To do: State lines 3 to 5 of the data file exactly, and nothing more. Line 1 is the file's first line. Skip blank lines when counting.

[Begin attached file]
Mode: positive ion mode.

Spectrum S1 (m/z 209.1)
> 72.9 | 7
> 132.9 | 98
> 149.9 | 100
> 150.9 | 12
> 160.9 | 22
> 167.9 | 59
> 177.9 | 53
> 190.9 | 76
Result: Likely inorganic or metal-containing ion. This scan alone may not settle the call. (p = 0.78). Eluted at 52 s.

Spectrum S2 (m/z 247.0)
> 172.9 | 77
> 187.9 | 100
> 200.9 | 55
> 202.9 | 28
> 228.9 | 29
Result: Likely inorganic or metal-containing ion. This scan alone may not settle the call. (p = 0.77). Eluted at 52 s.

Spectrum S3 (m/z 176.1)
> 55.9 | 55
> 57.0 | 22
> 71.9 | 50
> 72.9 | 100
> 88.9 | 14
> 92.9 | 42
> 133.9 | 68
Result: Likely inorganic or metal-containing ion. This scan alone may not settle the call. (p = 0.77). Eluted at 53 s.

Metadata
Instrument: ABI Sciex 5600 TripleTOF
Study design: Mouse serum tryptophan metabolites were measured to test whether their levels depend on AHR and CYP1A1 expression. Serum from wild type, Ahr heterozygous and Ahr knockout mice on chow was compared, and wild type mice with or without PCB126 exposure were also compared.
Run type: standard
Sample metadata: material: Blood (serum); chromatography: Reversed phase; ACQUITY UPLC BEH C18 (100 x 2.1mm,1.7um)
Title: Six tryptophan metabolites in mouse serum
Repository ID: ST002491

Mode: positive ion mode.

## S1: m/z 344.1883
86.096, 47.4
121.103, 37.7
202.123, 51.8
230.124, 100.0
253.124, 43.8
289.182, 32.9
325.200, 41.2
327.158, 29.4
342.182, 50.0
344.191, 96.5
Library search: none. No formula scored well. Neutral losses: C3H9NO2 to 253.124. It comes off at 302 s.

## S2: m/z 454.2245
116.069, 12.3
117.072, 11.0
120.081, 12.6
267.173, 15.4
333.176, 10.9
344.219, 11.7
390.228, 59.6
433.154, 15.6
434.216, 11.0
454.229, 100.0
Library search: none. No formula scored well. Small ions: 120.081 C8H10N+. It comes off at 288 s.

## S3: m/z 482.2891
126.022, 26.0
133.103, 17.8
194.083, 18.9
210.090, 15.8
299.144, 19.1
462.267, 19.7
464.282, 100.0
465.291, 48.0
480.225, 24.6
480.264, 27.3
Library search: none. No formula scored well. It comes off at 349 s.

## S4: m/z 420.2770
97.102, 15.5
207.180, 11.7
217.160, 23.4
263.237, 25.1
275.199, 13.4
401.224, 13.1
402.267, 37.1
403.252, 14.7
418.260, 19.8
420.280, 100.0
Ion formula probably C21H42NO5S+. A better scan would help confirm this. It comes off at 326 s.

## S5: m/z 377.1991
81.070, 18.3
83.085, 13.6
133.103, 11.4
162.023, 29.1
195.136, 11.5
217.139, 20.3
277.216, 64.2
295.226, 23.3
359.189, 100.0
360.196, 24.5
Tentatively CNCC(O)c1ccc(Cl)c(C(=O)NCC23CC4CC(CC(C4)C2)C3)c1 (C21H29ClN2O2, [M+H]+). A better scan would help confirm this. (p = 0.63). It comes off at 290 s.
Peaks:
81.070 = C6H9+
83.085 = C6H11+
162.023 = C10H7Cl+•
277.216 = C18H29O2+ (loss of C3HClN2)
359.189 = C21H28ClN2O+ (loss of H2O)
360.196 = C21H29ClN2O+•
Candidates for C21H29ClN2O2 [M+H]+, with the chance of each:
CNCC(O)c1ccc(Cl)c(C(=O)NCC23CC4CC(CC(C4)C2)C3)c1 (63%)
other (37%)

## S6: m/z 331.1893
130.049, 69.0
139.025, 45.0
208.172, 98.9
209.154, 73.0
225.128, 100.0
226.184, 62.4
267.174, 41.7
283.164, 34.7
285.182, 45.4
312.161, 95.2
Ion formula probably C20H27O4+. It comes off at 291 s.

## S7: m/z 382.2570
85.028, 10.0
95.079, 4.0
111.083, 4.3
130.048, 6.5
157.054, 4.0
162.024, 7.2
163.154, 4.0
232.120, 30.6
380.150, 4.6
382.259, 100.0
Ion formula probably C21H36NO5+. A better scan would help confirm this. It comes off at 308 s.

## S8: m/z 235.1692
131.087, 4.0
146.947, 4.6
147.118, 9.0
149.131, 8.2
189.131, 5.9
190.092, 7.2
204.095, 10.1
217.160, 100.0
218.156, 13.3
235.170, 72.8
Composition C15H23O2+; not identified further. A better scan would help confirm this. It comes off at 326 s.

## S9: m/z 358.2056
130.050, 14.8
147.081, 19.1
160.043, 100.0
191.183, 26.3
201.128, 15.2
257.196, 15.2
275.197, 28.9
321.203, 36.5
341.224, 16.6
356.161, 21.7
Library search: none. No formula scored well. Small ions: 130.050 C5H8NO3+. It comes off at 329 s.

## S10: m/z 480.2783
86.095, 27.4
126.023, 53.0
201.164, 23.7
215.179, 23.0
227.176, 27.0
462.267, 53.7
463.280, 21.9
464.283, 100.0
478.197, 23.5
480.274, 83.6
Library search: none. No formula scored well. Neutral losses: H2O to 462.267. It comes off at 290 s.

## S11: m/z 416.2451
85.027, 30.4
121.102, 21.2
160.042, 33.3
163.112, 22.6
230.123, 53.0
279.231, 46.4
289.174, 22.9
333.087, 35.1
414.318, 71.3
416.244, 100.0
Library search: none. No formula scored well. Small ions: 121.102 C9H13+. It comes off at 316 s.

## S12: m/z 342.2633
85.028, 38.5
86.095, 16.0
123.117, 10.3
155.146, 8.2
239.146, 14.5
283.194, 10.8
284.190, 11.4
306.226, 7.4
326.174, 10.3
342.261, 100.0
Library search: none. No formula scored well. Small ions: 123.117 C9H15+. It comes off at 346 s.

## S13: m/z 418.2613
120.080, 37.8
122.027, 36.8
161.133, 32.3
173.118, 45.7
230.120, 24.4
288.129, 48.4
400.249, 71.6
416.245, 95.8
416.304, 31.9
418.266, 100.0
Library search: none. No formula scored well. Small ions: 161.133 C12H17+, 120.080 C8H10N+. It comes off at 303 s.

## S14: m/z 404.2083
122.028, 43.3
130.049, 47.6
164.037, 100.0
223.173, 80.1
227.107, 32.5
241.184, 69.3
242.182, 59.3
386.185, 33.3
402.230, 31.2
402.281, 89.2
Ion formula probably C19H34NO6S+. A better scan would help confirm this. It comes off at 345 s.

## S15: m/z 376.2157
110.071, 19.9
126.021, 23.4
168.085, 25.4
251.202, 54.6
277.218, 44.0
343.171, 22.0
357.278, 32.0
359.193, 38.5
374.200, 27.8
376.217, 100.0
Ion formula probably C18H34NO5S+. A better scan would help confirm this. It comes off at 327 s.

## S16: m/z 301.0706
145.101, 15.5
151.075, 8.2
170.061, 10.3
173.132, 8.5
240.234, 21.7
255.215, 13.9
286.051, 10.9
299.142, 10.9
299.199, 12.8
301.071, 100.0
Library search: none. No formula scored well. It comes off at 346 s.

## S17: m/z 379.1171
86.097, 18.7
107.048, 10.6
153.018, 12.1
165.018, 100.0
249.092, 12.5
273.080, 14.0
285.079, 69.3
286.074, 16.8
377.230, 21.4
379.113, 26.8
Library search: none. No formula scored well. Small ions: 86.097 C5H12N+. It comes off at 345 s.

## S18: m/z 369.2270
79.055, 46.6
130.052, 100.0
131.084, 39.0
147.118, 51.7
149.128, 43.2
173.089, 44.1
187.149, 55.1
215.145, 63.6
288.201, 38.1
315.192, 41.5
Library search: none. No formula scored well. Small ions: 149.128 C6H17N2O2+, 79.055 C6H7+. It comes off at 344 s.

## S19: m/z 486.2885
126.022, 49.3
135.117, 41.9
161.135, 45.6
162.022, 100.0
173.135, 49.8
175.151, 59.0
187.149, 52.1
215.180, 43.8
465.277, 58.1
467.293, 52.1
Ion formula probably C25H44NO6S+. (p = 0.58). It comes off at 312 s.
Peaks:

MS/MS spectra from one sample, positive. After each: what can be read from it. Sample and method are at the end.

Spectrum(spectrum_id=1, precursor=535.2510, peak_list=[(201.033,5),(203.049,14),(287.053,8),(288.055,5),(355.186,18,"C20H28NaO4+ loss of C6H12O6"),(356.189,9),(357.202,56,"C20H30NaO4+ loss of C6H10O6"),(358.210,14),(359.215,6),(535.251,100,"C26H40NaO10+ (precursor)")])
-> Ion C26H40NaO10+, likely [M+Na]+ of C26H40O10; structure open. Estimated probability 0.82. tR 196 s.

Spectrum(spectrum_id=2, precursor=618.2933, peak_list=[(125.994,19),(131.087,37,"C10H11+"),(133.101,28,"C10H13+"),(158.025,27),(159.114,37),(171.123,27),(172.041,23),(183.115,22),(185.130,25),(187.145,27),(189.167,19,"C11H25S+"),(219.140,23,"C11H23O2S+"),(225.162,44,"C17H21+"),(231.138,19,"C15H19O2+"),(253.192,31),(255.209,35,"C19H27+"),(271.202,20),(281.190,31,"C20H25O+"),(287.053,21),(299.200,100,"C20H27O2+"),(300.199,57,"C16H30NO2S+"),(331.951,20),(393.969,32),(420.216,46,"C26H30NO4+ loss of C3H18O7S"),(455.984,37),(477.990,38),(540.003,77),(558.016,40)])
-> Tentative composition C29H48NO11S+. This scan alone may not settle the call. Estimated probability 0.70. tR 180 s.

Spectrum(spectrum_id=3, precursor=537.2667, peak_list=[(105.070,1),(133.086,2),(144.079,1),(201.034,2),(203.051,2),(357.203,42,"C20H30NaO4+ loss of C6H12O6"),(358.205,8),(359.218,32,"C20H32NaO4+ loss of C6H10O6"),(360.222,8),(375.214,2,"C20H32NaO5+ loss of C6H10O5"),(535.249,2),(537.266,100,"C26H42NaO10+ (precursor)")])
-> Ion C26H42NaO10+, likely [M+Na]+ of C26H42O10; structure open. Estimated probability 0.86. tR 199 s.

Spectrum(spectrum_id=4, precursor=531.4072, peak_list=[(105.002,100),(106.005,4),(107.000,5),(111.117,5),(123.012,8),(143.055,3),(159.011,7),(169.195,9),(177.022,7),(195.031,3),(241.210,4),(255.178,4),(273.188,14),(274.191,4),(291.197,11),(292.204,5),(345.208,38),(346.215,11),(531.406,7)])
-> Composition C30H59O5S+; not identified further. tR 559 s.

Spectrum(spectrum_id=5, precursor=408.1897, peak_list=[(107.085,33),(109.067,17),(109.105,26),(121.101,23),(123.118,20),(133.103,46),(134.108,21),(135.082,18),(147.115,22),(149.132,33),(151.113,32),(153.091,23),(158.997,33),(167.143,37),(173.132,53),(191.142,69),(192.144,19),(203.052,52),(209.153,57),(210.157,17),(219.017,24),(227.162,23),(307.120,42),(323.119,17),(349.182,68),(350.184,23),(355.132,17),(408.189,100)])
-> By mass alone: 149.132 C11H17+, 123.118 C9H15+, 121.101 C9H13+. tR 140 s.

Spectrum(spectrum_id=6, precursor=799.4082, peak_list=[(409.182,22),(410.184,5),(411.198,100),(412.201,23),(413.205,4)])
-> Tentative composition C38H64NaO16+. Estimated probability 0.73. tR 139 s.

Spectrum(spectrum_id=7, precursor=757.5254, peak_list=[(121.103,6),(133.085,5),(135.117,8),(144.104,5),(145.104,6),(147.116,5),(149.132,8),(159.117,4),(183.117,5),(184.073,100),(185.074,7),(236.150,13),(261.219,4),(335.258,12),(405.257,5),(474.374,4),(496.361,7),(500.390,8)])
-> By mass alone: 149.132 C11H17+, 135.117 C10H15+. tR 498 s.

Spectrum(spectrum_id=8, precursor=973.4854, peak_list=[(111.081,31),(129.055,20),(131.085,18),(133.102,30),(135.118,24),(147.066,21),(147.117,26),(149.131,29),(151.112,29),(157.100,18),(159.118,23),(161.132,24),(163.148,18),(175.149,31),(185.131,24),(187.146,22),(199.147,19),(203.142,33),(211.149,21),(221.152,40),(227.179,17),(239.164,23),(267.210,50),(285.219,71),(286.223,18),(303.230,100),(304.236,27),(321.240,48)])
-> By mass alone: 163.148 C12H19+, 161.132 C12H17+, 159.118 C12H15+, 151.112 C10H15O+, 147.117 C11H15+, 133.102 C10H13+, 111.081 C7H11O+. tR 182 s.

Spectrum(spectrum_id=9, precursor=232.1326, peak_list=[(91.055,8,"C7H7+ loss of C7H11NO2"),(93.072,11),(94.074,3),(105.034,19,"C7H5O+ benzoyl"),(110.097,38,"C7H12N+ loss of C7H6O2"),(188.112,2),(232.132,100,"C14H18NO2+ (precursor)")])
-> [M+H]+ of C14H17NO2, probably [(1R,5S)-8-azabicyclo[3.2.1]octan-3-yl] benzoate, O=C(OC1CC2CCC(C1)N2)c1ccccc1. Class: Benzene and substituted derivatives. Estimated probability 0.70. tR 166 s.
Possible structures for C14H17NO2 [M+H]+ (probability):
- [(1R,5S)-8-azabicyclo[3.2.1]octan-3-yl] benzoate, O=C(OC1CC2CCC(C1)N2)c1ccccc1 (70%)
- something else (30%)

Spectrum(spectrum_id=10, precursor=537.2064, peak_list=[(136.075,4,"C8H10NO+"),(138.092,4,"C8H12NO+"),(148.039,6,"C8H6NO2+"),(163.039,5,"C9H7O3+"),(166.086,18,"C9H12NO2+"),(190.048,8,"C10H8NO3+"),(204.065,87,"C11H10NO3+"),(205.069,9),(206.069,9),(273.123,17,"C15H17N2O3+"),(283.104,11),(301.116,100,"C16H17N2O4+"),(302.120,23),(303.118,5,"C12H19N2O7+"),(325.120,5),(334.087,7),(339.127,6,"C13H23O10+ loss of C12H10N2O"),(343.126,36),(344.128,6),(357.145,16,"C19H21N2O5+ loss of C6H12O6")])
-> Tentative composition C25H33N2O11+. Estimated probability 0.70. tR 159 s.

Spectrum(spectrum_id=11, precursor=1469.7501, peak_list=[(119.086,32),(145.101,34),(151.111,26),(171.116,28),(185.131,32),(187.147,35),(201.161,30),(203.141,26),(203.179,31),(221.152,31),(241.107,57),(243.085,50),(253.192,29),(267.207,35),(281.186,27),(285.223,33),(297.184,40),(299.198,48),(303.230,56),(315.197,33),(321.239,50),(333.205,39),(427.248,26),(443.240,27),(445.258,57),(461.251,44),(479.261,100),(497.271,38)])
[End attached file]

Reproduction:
> 72.9 | 7
> 132.9 | 98
> 149.9 | 100